The format has to be interesting, the topic exciting, the guests really strong, and the celeb must be really committed. There are so many podcasts being launched that you can’t just send out a press release anymore, you have to really create the story and showcase the value of the podcast.
Michael Bosstick: Moving audiences off of traditional platforms and letting them know more about podcasting as a medium.
Tom Koenig: No matter how big a name celebrity you have as a host, just as much thought needs to go into what the purpose of the show is and what it’s about as you’d put into it if the presenter was completely unknown. There are also examples of podcasts out there where it seems that someone’s gone, ‘Hey, you’re famous. You should do a podcast,’ And that’s the remit of the show. That’s just a recipe for a very boring podcast.
As with any creative project, time needs to be spent thinking about who the audience is, what they want, and the purpose of the show.
If you’re attending Podcast Movement 2019 you can hear more from Jenni Skaug on August 14th during the Celebrities in Podcasting panel discussion at 9 AM in Gatlin A1/A2 and the How To Use Data To Monetize Your Podcast session at 11:30 AM in Gatlin E.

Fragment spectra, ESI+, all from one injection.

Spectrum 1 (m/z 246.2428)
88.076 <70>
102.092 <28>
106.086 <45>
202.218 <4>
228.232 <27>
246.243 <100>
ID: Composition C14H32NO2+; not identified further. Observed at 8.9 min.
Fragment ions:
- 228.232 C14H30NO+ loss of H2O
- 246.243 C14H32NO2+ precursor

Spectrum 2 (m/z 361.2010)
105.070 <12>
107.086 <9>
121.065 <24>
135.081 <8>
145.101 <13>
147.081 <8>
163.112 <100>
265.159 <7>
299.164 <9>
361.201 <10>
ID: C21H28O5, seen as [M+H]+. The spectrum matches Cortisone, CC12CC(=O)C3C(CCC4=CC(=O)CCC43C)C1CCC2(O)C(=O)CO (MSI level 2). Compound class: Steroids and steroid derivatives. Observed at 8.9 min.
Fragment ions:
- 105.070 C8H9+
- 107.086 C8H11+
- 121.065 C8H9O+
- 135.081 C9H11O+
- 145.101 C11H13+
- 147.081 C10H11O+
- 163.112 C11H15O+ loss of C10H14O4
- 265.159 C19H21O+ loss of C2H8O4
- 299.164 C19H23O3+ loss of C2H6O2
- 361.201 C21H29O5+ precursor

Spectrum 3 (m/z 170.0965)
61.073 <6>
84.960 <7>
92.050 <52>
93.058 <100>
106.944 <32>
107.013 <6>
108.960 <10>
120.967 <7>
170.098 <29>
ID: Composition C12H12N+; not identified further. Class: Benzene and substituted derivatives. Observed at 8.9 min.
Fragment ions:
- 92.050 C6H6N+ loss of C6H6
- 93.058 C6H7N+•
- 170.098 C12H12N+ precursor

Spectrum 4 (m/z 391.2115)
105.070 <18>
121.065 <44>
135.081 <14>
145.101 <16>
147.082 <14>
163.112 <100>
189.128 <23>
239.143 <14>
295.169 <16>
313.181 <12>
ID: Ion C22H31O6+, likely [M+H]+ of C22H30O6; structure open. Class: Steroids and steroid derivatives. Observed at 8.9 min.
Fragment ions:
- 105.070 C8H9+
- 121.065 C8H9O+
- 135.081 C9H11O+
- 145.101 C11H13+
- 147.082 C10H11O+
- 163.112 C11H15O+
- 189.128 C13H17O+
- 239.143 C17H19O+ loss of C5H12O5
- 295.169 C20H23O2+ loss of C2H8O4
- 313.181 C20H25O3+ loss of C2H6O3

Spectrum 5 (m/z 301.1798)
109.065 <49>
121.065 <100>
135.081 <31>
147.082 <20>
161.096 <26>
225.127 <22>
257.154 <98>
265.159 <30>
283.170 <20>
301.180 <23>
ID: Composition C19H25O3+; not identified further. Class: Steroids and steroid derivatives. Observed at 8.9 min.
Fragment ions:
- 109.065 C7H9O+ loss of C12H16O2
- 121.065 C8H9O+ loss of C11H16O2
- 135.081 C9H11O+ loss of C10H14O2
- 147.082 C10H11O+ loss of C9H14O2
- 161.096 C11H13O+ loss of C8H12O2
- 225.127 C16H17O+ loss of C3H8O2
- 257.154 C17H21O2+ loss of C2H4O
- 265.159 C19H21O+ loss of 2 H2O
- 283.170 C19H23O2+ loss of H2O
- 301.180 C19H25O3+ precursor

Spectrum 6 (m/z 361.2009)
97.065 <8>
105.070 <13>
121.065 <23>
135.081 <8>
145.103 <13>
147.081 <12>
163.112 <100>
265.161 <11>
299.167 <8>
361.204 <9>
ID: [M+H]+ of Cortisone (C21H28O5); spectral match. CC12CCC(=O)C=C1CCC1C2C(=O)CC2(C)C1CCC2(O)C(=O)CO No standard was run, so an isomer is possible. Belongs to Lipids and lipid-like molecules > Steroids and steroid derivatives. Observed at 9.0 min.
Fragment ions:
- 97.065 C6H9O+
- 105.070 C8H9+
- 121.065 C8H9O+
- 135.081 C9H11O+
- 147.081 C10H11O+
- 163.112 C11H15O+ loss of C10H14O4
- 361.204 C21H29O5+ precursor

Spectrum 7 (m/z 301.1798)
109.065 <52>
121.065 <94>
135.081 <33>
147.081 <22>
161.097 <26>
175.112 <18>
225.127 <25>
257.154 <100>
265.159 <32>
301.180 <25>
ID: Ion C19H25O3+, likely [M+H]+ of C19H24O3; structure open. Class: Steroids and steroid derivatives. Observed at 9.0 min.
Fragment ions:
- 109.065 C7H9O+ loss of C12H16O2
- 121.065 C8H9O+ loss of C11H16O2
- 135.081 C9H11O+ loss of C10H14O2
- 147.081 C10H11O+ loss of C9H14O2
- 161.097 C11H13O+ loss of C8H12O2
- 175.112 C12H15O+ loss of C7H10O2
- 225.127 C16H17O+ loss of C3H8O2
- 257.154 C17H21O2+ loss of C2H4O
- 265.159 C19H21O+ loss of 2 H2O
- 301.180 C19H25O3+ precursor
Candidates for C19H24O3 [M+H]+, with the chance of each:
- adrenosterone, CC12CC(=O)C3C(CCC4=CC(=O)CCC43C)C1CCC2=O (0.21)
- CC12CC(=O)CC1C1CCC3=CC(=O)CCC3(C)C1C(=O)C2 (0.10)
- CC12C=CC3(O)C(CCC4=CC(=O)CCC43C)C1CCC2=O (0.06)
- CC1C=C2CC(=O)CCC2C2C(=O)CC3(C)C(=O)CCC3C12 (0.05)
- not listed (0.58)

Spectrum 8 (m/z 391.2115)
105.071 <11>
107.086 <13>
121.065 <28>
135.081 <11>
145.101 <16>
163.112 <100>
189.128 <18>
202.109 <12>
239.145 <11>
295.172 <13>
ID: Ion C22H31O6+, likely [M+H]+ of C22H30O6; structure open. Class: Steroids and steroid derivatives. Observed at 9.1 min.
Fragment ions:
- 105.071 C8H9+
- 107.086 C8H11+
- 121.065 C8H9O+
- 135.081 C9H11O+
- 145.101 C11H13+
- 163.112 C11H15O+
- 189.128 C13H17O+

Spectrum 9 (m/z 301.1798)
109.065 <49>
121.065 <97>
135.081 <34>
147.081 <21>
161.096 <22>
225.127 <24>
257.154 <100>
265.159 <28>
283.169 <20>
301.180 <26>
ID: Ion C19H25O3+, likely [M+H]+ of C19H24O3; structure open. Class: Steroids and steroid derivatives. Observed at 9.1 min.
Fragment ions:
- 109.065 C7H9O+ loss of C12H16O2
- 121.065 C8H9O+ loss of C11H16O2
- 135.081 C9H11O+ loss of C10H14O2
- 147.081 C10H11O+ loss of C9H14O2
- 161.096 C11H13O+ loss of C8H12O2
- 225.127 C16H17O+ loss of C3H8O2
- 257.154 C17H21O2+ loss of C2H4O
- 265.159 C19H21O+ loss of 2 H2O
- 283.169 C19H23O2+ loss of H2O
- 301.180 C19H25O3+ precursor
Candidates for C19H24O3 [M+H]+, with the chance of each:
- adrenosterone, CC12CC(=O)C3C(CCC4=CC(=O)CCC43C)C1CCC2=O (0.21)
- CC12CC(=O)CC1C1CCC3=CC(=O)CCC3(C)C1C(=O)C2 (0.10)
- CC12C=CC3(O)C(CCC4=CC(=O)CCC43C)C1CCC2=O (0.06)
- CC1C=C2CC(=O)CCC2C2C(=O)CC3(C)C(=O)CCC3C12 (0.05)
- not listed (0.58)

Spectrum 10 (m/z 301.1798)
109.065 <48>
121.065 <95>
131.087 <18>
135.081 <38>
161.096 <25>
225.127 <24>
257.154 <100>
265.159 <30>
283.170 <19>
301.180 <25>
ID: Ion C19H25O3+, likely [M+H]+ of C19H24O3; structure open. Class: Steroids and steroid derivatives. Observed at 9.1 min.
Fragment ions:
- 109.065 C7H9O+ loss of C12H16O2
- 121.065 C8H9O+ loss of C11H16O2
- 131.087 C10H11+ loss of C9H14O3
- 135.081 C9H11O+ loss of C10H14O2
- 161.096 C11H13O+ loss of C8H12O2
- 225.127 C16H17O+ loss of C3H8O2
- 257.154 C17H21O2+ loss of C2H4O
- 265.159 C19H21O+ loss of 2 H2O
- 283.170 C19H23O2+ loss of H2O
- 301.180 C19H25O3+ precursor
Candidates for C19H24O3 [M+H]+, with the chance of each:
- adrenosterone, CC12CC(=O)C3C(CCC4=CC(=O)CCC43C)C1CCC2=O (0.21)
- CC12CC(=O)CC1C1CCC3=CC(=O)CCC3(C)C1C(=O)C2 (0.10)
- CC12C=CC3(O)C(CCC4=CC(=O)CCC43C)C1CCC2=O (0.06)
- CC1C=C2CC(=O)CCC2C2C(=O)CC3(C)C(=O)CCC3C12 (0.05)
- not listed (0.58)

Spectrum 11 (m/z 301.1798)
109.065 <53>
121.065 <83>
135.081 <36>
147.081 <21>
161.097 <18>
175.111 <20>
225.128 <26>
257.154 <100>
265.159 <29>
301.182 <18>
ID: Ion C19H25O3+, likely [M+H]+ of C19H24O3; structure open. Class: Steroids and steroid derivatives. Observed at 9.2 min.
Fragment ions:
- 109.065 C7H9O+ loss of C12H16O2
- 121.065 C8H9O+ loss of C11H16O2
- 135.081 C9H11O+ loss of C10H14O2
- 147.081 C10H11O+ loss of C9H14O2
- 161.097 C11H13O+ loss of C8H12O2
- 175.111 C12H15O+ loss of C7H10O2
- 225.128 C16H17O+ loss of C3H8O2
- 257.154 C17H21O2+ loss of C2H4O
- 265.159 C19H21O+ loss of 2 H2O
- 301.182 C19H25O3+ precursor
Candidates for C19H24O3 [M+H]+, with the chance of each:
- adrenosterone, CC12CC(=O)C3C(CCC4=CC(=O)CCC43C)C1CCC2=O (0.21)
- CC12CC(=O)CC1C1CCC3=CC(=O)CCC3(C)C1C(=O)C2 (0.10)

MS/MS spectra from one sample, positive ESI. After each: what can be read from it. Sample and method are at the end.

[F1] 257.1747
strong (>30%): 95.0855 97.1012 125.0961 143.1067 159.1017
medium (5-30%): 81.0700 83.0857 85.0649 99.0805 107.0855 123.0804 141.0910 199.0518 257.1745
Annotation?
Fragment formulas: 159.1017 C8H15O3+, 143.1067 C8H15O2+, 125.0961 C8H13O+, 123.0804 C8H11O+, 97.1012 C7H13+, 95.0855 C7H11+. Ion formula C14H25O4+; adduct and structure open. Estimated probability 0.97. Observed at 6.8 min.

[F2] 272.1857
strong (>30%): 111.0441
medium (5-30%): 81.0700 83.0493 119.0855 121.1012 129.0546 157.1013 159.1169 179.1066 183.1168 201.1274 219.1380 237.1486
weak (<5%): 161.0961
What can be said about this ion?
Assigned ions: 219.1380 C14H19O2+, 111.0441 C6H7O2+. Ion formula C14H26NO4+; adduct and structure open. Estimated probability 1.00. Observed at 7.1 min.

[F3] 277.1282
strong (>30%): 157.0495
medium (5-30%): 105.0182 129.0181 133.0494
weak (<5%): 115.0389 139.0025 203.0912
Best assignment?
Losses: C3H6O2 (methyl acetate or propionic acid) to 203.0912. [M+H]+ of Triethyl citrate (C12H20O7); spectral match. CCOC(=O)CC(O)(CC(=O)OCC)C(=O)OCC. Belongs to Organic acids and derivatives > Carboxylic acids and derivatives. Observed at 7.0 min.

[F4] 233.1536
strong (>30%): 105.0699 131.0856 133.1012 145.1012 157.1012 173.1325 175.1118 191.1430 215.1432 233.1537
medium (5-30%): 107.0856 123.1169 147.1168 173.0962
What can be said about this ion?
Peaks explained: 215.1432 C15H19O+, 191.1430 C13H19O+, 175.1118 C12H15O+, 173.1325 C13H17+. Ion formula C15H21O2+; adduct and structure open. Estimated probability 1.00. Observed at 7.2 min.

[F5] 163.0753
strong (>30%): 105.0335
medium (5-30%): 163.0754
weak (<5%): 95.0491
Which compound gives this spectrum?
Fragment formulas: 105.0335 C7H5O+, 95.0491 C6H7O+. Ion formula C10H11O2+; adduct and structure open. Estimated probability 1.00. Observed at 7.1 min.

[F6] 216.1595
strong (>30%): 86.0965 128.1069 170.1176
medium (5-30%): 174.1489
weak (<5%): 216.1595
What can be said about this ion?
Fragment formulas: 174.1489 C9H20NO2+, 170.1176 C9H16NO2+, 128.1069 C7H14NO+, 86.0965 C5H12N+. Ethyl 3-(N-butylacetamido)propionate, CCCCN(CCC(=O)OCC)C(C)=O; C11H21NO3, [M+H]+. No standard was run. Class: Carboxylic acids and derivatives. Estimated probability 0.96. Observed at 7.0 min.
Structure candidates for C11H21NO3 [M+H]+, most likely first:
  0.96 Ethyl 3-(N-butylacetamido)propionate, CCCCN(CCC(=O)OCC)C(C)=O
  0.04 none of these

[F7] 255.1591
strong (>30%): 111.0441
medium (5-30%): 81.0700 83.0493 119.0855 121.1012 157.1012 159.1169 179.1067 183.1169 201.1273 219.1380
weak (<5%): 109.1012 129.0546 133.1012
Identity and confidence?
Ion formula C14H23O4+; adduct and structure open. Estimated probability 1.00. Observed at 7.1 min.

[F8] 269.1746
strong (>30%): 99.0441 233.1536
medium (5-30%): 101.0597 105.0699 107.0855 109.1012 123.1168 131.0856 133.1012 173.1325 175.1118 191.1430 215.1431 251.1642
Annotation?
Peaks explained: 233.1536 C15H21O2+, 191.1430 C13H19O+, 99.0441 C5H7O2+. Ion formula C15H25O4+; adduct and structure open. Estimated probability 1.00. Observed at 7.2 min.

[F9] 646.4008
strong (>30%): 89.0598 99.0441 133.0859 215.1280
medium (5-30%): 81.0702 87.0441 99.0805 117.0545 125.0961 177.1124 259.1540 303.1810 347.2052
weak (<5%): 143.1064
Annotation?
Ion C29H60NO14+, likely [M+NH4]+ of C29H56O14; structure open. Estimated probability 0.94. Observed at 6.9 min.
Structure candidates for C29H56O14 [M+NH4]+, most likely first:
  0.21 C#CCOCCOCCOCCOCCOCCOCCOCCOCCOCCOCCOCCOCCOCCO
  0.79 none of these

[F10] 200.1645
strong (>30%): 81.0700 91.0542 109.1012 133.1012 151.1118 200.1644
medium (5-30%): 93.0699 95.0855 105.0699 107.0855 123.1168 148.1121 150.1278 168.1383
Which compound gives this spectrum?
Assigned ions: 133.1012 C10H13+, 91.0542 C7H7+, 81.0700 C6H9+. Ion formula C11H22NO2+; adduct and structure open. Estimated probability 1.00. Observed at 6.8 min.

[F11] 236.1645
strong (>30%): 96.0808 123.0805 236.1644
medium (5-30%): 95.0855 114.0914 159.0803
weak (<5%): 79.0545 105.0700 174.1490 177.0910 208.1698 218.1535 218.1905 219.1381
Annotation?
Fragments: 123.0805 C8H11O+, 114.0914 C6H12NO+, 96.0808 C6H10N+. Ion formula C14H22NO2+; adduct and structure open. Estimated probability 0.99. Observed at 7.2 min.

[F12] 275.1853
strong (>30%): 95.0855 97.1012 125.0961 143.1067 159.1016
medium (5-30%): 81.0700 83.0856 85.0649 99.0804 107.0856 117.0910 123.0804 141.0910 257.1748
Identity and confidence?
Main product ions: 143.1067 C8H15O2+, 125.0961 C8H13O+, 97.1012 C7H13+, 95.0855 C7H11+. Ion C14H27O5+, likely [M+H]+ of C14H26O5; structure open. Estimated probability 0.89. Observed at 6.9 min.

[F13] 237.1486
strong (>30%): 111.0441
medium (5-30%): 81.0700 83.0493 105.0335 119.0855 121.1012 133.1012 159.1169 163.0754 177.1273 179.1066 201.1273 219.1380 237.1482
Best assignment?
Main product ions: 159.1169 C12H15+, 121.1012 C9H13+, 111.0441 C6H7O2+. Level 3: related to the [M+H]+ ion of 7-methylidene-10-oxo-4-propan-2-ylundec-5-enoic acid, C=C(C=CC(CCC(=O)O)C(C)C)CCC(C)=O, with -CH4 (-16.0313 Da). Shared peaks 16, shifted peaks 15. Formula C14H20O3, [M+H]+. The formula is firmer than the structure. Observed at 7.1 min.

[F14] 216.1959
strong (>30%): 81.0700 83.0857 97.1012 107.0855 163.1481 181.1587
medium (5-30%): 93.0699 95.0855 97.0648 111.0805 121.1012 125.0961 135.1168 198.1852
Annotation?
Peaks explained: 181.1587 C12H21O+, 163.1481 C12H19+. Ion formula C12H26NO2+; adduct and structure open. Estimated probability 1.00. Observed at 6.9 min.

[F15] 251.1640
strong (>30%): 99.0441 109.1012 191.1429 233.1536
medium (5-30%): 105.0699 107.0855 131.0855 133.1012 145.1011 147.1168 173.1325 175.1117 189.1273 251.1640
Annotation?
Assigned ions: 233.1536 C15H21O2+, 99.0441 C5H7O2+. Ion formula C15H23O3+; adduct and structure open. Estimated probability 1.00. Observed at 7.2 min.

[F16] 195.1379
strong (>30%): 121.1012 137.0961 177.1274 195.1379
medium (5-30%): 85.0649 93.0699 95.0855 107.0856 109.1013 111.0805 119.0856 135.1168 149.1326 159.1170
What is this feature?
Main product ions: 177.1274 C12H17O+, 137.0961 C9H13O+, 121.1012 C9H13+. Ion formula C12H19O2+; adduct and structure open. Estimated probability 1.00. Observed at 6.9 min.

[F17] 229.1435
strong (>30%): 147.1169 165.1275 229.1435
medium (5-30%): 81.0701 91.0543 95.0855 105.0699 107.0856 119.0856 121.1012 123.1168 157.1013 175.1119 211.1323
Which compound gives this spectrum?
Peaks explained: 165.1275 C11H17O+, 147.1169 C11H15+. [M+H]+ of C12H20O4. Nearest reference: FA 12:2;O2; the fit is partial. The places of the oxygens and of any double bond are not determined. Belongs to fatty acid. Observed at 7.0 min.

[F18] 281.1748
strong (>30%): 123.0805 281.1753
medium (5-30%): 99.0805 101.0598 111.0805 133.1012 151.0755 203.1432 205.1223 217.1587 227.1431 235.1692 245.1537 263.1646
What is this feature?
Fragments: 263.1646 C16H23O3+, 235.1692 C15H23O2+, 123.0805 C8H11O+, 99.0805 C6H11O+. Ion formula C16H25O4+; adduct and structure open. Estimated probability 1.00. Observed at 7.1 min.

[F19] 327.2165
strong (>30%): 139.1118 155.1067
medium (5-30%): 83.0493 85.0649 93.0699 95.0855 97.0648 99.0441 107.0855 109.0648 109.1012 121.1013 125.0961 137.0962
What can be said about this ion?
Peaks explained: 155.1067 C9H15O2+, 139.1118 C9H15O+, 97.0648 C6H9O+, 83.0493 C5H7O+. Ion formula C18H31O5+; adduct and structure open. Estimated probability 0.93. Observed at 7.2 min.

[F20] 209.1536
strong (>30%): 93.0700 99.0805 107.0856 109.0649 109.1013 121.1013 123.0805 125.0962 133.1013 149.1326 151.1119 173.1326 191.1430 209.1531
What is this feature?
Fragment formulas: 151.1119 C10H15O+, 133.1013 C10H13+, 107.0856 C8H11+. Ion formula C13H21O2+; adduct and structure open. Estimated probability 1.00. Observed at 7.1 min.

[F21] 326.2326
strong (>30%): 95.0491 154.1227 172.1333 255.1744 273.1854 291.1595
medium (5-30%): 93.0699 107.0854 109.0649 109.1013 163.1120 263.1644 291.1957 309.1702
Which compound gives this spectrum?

And to hear more from Kara Silverman check out the Creative Approaches For Podcast Audience Development session, August 15th at 11:30 AM in Gatlin E.
Jeremy Helton consults with independent producers and organizations on a range of podcast related marketing, engagement, and PR projects. Clients include: Omega Institute, Carnegie Corporation of New York, The Metropolitan New York Library Council, My Survival Story, The Players’ Tribune, UNINTERRUPTED Podcast Network, Future Hindsight, PolicyLink and Kickstarter.
He is a 2011 A.I.R. New Voices Scholar, a Transom Donor Fund Award Winner and former Vice President, Marketing & Communications at Audioboom.
Follow Jeremy @JeremyLHelton.